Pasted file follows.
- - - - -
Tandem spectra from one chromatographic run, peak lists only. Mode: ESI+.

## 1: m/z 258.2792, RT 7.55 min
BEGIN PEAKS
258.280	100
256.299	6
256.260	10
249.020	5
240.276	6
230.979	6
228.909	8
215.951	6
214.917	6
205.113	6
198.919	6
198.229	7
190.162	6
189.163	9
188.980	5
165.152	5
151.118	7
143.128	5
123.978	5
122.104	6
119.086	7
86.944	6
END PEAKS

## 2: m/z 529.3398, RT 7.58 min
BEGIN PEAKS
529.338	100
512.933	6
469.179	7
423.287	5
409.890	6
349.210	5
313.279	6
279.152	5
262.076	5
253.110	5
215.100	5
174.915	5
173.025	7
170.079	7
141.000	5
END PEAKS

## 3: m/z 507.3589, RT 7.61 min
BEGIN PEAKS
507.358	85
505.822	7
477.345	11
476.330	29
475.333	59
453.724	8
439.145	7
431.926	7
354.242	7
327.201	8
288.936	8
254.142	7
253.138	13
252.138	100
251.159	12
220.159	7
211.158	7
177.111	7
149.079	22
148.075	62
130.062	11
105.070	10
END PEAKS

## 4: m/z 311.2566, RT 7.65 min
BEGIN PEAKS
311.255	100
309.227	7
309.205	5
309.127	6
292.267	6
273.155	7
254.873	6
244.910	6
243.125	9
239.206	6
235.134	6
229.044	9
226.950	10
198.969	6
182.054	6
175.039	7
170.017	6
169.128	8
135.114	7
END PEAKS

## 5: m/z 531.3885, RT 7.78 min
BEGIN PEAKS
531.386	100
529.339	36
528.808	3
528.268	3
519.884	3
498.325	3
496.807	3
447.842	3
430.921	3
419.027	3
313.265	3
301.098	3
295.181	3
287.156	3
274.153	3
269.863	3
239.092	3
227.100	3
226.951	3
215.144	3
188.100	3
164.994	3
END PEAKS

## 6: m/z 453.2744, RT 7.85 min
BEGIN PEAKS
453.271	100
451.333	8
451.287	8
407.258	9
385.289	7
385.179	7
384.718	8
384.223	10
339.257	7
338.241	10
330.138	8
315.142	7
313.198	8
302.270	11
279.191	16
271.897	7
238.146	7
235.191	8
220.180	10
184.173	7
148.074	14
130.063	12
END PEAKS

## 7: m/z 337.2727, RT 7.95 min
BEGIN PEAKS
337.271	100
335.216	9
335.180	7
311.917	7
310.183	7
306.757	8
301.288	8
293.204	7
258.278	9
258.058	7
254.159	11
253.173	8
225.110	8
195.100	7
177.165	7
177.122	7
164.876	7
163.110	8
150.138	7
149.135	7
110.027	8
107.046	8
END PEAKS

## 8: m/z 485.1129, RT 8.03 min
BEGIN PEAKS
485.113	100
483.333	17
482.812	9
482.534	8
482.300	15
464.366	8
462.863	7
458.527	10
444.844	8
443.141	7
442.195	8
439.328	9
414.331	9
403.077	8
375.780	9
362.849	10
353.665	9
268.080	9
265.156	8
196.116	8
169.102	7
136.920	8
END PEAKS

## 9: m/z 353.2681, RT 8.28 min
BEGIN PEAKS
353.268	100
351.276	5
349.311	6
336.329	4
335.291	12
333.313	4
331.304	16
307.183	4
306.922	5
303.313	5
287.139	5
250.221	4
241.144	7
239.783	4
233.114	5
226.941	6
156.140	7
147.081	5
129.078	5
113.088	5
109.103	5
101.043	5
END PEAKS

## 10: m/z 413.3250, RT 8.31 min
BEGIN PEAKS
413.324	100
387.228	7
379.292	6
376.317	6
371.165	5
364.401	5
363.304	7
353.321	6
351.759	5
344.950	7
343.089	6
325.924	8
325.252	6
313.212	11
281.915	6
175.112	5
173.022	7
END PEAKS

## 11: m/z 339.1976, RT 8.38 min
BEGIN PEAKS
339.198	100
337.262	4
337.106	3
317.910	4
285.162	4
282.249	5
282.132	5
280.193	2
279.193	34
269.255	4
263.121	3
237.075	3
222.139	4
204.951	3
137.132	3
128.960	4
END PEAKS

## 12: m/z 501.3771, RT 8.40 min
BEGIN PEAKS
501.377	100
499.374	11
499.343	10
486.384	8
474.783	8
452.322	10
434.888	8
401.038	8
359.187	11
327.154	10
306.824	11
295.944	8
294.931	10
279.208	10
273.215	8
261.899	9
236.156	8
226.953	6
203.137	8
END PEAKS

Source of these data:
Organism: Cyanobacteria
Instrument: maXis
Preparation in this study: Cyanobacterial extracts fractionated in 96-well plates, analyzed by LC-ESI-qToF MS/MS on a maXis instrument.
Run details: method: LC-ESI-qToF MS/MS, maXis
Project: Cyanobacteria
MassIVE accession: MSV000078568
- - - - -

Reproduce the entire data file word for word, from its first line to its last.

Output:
Tandem spectra from one chromatographic run, peak lists only. Mode: ESI+.

## 1: m/z 258.2792, RT 7.55 min
BEGIN PEAKS
258.280	100
256.299	6
256.260	10
249.020	5
240.276	6
230.979	6
228.909	8
215.951	6
214.917	6
205.113	6
198.919	6
198.229	7
190.162	6
189.163	9
188.980	5
165.152	5
151.118	7
143.128	5
123.978	5
122.104	6
119.086	7
86.944	6
END PEAKS

## 2: m/z 529.3398, RT 7.58 min
BEGIN PEAKS
529.338	100
512.933	6
469.179	7
423.287	5
409.890	6
349.210	5
313.279	6
279.152	5
262.076	5
253.110	5
215.100	5
174.915	5
173.025	7
170.079	7
141.000	5
END PEAKS

## 3: m/z 507.3589, RT 7.61 min
BEGIN PEAKS
507.358	85
505.822	7
477.345	11
476.330	29
475.333	59
453.724	8
439.145	7
431.926	7
354.242	7
327.201	8
288.936	8
254.142	7
253.138	13
252.138	100
251.159	12
220.159	7
211.158	7
177.111	7
149.079	22
148.075	62
130.062	11
105.070	10
END PEAKS

## 4: m/z 311.2566, RT 7.65 min
BEGIN PEAKS
311.255	100
309.227	7
309.205	5
309.127	6
292.267	6
273.155	7
254.873	6
244.910	6
243.125	9
239.206	6
235.134	6
229.044	9
226.950	10
198.969	6
182.054	6
175.039	7
170.017	6
169.128	8
135.114	7
END PEAKS

## 5: m/z 531.3885, RT 7.78 min
BEGIN PEAKS
531.386	100
529.339	36
528.808	3
528.268	3
519.884	3
498.325	3
496.807	3
447.842	3
430.921	3
419.027	3
313.265	3
301.098	3
295.181	3
287.156	3
274.153	3
269.863	3
239.092	3
227.100	3
226.951	3
215.144	3
188.100	3
164.994	3
END PEAKS

## 6: m/z 453.2744, RT 7.85 min
BEGIN PEAKS
453.271	100
451.333	8
451.287	8
407.258	9
385.289	7
385.179	7
384.718	8
384.223	10
339.257	7
338.241	10
330.138	8
315.142	7
313.198	8
302.270	11
279.191	16
271.897	7
238.146	7
235.191	8
220.180	10
184.173	7
148.074	14
130.063	12
END PEAKS

## 7: m/z 337.2727, RT 7.95 min
BEGIN PEAKS
337.271	100
335.216	9
335.180	7
311.917	7
310.183	7
306.757	8
301.288	8
293.204	7
258.278	9
258.058	7
254.159	11
253.173	8
225.110	8
195.100	7
177.165	7
177.122	7
164.876	7
163.110	8
150.138	7
149.135	7
110.027	8
107.046	8
END PEAKS

## 8: m/z 485.1129, RT 8.03 min
BEGIN PEAKS
485.113	100
483.333	17
482.812	9
482.534	8
482.300	15
464.366	8
462.863	7
458.527	10
444.844	8
443.141	7
442.195	8
439.328	9
414.331	9
403.077	8
375.780	9
362.849	10
353.665	9
268.080	9
265.156	8
196.116	8
169.102	7
136.920	8
END PEAKS

## 9: m/z 353.2681, RT 8.28 min
BEGIN PEAKS
353.268	100
351.276	5
349.311	6
336.329	4
335.291	12
333.313	4
331.304	16
307.183	4
306.922	5
303.313	5
287.139	5
250.221	4
241.144	7
239.783	4
233.114	5
226.941	6
156.140	7
147.081	5
129.078	5
113.088	5
109.103	5
101.043	5
END PEAKS

## 10: m/z 413.3250, RT 8.31 min
BEGIN PEAKS
413.324	100
387.228	7
379.292	6
376.317	6
371.165	5
364.401	5
363.304	7
353.321	6
351.759	5
344.950	7
343.089	6
325.924	8
325.252	6
313.212	11
281.915	6
175.112	5
173.022	7
END PEAKS

## 11: m/z 339.1976, RT 8.38 min
BEGIN PEAKS
339.198	100
337.262	4
337.106	3
317.910	4
285.162	4
282.249	5
282.132	5
280.193	2
279.193	34
269.255	4
263.121	3
237.075	3
222.139	4
204.951	3
137.132	3
128.960	4
END PEAKS

## 12: m/z 501.3771, RT 8.40 min
BEGIN PEAKS
501.377	100
499.374	11
499.343	10
486.384	8
474.783	8
452.322	10
434.888	8
401.038	8
359.187	11
327.154	10
306.824	11
295.944	8
294.931	10
279.208	10
273.215	8
261.899	9
236.156	8
226.953	6
203.137	8
END PEAKS

Source of these data:
Organism: Cyanobacteria
Instrument: maXis
Preparation in this study: Cyanobacterial extracts fractionated in 96-well plates, analyzed by LC-ESI-qToF MS/MS on a maXis instrument.
Run details: method: LC-ESI-qToF MS/MS, maXis
Project: Cyanobacteria
MassIVE accession: MSV000078568